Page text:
“When spider webs unite, they can tie up a lion.” – African Proverb
For the nearly five decades, industries from the automotive to sporting goods to aerospace have been utilizing carbon fiber as a means to produce faster, lighter, and stronger products. If you’ve ever traveled on a commercial airliner, you’ve benefited from carbon fiber, which has reduced maintenance costs due to its increased strength and resistance to corrosion and weakening. And, carbon fiber, which comprises 53% of Airbus’ A350 XWB commercial airliner, had reduced operating costs, fuel burn, and CO2 emissions by 25% compared to the previous generation of aircraft.
But air travel continues to rise, and a more durable, more sustainable solution to larger, lighter, more fuel-efficient planes is needed. Fortunately, nature has already provided us with the answer: the spiderweb. Or, more specifically, the silk fibers that spiders use to construct their intricate death traps.
Spider silk has long been recognized for its strength, flexibility, and lightweight structure. It is the strongest naturally occurring fiber known, with a tensile strength comparable to that of high-grade steel. Compared to Kevlar, it is seven times more elastic and takes three times the energy to break it. It is also biodegradable and has been used in a variety of products, including bullet-proof clothing, ropes, parachutes, and even prostheses.
Industrial biotech company AMSilk GmbH is capitalizing on and perfecting nature’s gift of spider silk. Based out of Planegg, Germany, the company, founded in 2008, produces high performance synthetic spider silk biopolymers — and is the world’s first industrial supplier of synthetic silk.
Notably, the process used to create the biopolymers is a closed-loop system with no petroleum inputs, making the product extremely sustainable. The company’s high performance, organic biopolymers are already in use across industries from medical devices to personal care products – over 30 cosmetics products are currently available for purchase internationally. AMSilk’s biopolymers can also be spun into fibers, called Biosteel®, which have been introduced in a prototype running shoe launched with adidas. Today’s announcement takes Biosteel® fibers beyond fashion and sport applications for the first time – yes, all the way to airplanes.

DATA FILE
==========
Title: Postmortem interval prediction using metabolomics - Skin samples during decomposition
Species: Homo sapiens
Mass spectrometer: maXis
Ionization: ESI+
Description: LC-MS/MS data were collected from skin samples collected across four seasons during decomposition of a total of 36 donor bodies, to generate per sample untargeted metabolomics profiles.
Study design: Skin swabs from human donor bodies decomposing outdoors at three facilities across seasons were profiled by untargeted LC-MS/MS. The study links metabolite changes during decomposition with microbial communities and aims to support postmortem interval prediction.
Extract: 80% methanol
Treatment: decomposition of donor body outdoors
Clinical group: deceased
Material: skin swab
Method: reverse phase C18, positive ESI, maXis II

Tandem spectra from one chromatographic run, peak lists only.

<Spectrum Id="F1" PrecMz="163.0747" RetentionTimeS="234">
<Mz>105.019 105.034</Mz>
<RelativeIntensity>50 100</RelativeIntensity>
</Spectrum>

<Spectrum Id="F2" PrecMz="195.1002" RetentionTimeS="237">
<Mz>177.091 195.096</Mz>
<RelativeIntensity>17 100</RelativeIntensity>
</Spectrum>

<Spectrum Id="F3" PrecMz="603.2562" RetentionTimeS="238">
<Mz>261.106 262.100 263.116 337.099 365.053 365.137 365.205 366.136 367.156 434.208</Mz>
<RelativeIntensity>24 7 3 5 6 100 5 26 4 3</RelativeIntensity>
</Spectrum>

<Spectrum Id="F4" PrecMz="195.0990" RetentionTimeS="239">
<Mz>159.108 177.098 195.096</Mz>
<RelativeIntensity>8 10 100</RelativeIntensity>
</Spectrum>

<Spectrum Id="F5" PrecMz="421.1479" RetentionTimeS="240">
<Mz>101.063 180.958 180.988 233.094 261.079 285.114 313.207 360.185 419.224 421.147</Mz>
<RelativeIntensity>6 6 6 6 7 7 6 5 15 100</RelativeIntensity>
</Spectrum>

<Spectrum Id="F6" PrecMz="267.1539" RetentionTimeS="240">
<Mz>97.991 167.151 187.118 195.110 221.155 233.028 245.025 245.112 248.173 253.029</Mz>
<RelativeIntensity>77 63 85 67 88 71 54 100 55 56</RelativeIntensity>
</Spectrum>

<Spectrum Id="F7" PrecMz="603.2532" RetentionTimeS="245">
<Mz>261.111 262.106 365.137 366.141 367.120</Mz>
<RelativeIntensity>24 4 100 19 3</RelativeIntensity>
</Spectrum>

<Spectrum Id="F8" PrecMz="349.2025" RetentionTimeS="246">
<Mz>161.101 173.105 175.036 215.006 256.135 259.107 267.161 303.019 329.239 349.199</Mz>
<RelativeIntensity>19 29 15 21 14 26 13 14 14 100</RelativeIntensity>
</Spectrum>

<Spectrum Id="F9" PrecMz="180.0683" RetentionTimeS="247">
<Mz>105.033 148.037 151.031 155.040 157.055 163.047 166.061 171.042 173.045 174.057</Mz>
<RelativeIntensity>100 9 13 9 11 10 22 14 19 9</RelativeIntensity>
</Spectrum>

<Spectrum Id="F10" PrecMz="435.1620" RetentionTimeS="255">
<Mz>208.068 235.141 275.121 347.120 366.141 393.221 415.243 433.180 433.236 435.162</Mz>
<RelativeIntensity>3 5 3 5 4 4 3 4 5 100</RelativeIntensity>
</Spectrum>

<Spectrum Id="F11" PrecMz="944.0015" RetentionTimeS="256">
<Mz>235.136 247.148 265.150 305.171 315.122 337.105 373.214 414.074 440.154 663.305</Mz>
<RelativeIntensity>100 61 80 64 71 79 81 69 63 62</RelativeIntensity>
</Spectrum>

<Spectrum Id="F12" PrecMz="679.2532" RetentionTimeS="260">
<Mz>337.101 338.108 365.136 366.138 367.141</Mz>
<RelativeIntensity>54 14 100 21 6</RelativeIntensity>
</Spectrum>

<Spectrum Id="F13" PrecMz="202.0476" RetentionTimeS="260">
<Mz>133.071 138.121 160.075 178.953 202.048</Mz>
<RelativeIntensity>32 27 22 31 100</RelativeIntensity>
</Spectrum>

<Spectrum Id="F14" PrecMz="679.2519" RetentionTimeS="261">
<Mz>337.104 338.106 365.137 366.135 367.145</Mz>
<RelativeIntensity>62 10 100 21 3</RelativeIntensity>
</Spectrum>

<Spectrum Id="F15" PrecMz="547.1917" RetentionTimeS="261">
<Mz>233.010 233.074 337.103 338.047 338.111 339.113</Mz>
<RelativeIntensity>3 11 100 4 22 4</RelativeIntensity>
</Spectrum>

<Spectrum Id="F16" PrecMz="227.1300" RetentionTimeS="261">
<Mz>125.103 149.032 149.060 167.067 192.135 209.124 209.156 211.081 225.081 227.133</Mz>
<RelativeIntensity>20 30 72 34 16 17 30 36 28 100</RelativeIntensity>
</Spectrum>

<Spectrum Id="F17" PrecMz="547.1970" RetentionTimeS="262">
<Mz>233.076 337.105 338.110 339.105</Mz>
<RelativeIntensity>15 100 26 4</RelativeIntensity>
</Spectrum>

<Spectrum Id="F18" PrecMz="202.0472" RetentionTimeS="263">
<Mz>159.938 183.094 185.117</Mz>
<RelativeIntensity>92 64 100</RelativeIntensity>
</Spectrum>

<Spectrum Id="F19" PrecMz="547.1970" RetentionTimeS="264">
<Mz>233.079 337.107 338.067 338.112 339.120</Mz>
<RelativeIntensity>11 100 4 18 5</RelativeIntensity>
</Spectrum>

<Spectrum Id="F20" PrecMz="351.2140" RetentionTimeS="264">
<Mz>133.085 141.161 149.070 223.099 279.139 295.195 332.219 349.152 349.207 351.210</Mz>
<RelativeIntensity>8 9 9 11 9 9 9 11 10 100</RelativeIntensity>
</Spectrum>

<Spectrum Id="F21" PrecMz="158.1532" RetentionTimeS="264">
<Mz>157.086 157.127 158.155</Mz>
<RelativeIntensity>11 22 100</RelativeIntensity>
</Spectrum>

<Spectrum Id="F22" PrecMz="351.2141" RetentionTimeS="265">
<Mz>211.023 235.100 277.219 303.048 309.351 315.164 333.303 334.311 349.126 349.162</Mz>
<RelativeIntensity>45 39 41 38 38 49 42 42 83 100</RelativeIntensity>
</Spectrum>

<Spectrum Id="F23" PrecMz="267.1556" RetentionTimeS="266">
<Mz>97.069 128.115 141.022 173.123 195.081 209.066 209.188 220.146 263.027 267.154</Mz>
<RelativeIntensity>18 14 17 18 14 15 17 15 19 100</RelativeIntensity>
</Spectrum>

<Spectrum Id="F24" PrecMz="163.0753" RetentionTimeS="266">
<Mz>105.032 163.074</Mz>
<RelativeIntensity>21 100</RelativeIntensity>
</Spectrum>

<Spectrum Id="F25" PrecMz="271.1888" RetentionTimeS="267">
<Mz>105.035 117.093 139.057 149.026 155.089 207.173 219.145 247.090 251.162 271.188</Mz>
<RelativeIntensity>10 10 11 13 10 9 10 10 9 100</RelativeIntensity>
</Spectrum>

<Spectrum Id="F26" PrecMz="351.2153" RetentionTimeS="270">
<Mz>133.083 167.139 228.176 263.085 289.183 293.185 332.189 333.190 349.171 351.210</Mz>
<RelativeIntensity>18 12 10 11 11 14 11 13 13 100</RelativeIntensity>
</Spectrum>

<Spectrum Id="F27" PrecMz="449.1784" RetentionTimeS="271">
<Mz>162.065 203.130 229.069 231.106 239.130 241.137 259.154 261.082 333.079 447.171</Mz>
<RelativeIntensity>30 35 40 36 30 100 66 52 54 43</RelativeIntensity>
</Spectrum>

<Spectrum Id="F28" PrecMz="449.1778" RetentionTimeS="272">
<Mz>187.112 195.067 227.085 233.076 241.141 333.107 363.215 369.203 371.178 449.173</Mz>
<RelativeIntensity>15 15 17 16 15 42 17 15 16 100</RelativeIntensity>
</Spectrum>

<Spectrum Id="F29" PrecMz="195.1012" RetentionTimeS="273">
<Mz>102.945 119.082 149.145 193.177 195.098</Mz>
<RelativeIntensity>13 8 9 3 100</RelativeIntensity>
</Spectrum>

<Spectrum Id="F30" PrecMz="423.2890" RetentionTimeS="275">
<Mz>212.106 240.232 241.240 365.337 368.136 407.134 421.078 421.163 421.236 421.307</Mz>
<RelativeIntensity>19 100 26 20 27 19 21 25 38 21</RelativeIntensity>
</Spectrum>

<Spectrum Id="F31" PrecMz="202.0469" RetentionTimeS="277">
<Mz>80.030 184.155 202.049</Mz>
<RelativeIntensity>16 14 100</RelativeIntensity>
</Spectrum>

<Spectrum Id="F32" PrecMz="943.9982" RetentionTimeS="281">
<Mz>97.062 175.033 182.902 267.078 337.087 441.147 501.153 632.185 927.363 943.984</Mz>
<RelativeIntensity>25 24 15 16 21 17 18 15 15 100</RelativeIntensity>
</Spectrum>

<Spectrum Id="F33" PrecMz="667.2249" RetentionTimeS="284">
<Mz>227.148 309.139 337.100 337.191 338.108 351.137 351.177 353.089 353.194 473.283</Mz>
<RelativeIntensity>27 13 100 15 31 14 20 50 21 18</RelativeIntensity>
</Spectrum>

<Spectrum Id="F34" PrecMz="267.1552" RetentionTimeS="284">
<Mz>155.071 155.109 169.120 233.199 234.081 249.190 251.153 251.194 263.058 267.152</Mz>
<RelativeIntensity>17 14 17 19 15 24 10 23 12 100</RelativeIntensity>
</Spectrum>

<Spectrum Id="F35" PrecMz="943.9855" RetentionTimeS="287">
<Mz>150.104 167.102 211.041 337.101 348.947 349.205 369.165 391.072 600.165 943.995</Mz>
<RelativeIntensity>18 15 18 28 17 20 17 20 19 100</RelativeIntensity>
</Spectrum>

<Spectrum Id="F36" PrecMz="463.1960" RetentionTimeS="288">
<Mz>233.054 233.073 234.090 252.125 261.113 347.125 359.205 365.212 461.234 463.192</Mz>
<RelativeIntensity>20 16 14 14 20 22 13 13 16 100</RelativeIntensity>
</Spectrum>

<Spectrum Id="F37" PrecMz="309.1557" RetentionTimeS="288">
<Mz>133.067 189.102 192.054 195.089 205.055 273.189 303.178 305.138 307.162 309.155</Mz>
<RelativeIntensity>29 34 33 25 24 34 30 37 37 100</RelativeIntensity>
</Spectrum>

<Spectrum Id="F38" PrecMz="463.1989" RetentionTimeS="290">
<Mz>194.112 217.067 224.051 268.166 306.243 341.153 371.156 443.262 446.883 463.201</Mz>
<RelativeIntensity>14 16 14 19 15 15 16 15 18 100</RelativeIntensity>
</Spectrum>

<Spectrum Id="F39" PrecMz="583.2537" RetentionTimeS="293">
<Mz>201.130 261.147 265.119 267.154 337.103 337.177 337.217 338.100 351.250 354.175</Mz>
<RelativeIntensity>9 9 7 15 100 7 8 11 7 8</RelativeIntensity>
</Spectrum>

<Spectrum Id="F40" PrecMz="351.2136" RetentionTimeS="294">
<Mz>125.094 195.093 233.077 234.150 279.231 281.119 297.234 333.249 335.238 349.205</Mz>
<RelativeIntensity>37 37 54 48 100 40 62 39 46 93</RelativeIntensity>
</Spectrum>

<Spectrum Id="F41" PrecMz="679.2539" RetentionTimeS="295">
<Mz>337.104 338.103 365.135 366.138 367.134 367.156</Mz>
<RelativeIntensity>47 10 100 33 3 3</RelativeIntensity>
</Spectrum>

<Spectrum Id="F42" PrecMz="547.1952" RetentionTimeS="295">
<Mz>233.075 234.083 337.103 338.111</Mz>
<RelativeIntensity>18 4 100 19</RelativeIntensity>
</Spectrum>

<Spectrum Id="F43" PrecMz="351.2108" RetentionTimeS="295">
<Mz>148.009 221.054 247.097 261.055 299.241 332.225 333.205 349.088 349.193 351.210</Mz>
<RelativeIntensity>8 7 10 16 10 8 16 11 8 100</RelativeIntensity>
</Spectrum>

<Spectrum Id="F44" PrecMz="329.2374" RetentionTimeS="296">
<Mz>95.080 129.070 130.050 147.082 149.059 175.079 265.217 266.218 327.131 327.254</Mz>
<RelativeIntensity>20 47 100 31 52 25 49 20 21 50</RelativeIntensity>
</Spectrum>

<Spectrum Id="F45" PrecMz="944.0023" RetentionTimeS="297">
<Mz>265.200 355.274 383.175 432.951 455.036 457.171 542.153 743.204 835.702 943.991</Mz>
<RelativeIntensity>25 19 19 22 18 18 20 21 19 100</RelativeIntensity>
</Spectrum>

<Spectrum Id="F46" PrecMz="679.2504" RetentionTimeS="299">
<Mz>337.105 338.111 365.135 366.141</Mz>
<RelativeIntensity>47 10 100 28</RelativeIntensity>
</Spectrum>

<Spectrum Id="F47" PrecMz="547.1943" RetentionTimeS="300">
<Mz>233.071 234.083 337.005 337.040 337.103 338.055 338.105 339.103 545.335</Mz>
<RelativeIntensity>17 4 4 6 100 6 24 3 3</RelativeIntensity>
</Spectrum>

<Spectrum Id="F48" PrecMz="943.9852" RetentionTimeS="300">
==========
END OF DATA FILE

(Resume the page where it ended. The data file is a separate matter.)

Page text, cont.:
In a press release out today, AMSilk announced a new partnership with aerospace giant Airbus to develop the next generation of lightweight, high performance planes. This collaboration will realize the creation of the first composite material made of AMSilk’s Biosteel® fiber.
Why would an aerospace company be interested in synthetic spider silk?
The answer is simple. Biosteel® fiber is not only strong and sustainable, but it also has superior flexibility compared to carbon fiber, permitting new design and construction techniques that don’t lead to compromises in strength — an important consideration when dealing with winged tubes hurtling people hundreds of miles per hour through the skies at 37,000 feet.
Airbus has long been committed to being at the forefront of aerospace innovation. As they seek to design the next generation of larger, more durable, and more flexible airplanes, exploring AMSilk’s novel biopolymers seems a natural move — and they are the first in the aerospace industry to experiment with Biosteel® fiber.
“We are excited to be working with Airbus, the world leader in performance airplanes, to create a fundamentally new material,” said Jens Klein, CEO of AMSilk. “At AMSilk, we are committed to producing materials that are both high-performing and sustainable, and the current partnership with Airbus is an opportunity to set a new, stronger and more sustainable course for the entire aerospace industry.”
It’s not likely that any commercial flight you step onto anytime soon will be on a vessel sporting AMSilk’s Biosteel® fiber. Today’s announcement by the two companies marks the start of a substantial R&D process – the first prototype is expected in 2019, with the material not expected to become commercially available until further in the future.
In aerospace, the potential applications of the new material are numerous, ranging from lightweight interior elements to new structural components for planes’ exteriors. This partnership could also help advance materials to support a new era of transportation in general, with further applications possible in sectors such as e-mobility, autonomous driving, drones and air taxis.
With the help of synthetic biology and partnerships between global industrial leaders, the humble spider web is no longer tying up lions. Instead, it is conquering the skies — and beyond.0